Chance the Rapper, “Angels” feat. Saba
“I got my city doin’ front flips,” Chance declares at the top of his new song featuring fellow Chicago emcee Saba. I caught Mr. Rapper’s closing set at the Pitchfork Music Festival earlier in his hometown earlier this year, and based on the crowd’s reaction to his excellent stage show, it’s a fair statement. “Angels” harkens back to the warm jubilance of past songs like “Everybody’s Something” from his 2013 Acid Rap mixtape. The Stephen Colbert-approved track wholly deserves the mainstream success the long-rising rapper seems to be reaching for. – Samantha Vincenty
James Morrison, “Stay Like This"
Call him the United Kingdom’s raspy-voiced, soul-syncopating Peter Pan: James Morrison does not want to grow up. After “This Boy,” a 2006 reflection on youth and “Once When I Was Little,” a 2008 reflection on youth, Morrison has released “Stay Like This,” a brand new reflection on youth. Thankfully, a tether to the past fits the singer like a glove, and Higher Than Here’s second single is a stark reminder that it’s insane someone with this much talent never performed on Adele’s or Sam Smith’s international stages. If only he’d release his new album in the United States, already… — Matthew Donnelly
Chris Loco, "Human (feat. Ina Wroldsen)"
After getting his foot in the door by collaborating with a pre-fame Emeli Sande, producer/DJ Chris Loco's since collaborated with several artists, culminating in his See No Evil EP out this month. The solid set is full of intriguingly left-lane pop, including lead single "Ego" with UK rising star Raye. But the one that caught my eye — and ears — first? "Human" with Ina Wroldsen, the singer-songwriter responsible for carving out tracks for everyone from The Saturdays to Britney Spears. The song sounds like a late-night woodland jam, merging Loco's mysterious noises and pounding beats with Wroldsen's heavenly melodies. Grab this one, and the whole EP — it's promising for all parties involved. — Bradley Stern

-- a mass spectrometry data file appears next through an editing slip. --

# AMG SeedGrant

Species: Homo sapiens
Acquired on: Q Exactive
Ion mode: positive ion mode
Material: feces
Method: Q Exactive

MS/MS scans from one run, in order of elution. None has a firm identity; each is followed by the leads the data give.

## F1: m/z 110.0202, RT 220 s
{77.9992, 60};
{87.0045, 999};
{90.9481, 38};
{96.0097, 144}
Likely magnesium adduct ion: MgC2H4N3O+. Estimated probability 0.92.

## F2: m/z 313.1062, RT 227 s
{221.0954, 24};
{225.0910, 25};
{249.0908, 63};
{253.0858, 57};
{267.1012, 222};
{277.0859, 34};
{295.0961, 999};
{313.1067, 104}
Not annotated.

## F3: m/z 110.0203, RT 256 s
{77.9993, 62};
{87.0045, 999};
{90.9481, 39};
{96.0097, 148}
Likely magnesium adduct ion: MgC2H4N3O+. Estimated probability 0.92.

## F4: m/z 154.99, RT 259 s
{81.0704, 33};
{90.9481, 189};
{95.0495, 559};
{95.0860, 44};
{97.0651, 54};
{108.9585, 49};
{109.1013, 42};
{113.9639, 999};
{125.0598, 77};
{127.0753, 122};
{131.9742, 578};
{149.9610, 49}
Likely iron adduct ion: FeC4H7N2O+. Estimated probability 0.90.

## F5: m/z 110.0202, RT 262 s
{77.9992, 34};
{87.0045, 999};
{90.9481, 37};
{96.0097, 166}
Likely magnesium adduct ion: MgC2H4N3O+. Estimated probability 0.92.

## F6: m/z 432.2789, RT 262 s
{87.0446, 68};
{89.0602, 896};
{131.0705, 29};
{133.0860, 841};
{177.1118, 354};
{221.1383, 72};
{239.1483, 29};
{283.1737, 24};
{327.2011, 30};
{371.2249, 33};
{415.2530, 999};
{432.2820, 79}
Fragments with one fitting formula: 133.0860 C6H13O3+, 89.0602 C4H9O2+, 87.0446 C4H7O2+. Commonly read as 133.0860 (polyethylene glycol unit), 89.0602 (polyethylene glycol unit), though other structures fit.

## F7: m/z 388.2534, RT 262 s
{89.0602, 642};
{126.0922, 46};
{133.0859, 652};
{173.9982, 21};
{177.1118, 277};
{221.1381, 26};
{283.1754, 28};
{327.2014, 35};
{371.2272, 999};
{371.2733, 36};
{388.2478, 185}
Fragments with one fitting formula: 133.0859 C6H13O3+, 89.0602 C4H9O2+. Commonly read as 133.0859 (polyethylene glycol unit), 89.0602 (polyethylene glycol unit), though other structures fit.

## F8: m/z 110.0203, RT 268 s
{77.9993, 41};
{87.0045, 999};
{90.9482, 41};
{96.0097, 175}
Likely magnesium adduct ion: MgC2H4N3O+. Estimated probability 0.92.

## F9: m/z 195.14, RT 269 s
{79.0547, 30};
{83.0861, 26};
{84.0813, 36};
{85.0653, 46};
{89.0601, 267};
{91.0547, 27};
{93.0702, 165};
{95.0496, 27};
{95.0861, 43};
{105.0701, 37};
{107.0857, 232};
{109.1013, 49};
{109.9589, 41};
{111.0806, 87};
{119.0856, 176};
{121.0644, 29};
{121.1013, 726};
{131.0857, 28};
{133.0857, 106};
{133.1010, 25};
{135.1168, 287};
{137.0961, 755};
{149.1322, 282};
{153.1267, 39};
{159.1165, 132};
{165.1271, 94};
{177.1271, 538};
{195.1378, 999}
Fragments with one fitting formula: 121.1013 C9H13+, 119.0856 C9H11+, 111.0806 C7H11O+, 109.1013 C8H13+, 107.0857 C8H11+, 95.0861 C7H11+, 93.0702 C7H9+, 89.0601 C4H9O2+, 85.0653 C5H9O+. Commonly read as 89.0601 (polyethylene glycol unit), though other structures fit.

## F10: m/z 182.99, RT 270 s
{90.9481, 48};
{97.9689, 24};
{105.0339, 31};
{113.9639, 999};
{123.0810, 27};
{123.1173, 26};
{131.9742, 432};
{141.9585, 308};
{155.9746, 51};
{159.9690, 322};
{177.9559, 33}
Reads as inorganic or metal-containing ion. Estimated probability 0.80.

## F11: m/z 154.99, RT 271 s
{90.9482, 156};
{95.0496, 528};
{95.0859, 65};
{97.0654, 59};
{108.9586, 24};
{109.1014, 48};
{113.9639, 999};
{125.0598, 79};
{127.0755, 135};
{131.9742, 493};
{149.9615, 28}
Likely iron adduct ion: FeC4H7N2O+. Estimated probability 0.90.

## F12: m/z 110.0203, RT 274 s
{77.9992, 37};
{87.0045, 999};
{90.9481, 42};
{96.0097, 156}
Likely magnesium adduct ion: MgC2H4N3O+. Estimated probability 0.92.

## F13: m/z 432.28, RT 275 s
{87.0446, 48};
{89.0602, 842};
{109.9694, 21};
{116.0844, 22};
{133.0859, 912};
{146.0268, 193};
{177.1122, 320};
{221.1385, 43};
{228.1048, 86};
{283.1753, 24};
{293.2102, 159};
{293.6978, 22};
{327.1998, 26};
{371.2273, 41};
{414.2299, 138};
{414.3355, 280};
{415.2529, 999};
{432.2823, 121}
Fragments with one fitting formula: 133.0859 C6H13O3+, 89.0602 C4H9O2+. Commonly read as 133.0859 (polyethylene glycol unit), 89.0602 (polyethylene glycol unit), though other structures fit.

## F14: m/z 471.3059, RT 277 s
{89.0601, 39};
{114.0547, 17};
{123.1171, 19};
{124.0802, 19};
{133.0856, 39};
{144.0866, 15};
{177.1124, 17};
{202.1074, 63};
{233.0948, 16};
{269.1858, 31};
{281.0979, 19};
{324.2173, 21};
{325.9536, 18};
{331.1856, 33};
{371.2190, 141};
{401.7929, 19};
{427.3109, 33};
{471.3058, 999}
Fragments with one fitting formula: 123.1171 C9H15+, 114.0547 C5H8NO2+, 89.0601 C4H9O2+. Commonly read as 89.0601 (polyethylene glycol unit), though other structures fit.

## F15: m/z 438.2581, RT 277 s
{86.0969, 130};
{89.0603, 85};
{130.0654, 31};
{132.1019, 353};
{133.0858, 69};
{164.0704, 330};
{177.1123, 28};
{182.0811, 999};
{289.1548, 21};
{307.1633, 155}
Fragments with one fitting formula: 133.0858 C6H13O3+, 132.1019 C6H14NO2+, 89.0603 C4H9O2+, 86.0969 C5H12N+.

Alabama Shakes, “Joe (Live)”
“Joe” isn’t a new song (it was released as a bonus track on the Alabama Shakes’ 2015 release Sound & Color), but the band put out a live version this week, and it’s a song that deserves highlight. Truthfully, front woman Brittany Howard deserves highlight above all else — “Joe" is a stirring, slow-burn of a track, with its overt blues influence and expert build, but Howard’s gripping vocals are what elevate its emotional depth well past the point of no return. When Howard wails, “And I’ve achieved my many dreams / But oh, see Joe / He’s the only one I want / But I ain’t gonna get what I want,” she does it with the kind of intense delivery that doesn’t elicit mere sympathy — it fully tears out the fleshy core of your insides, until only a husk of withered skin remains. This song stings in the best way. — Ali Szubiak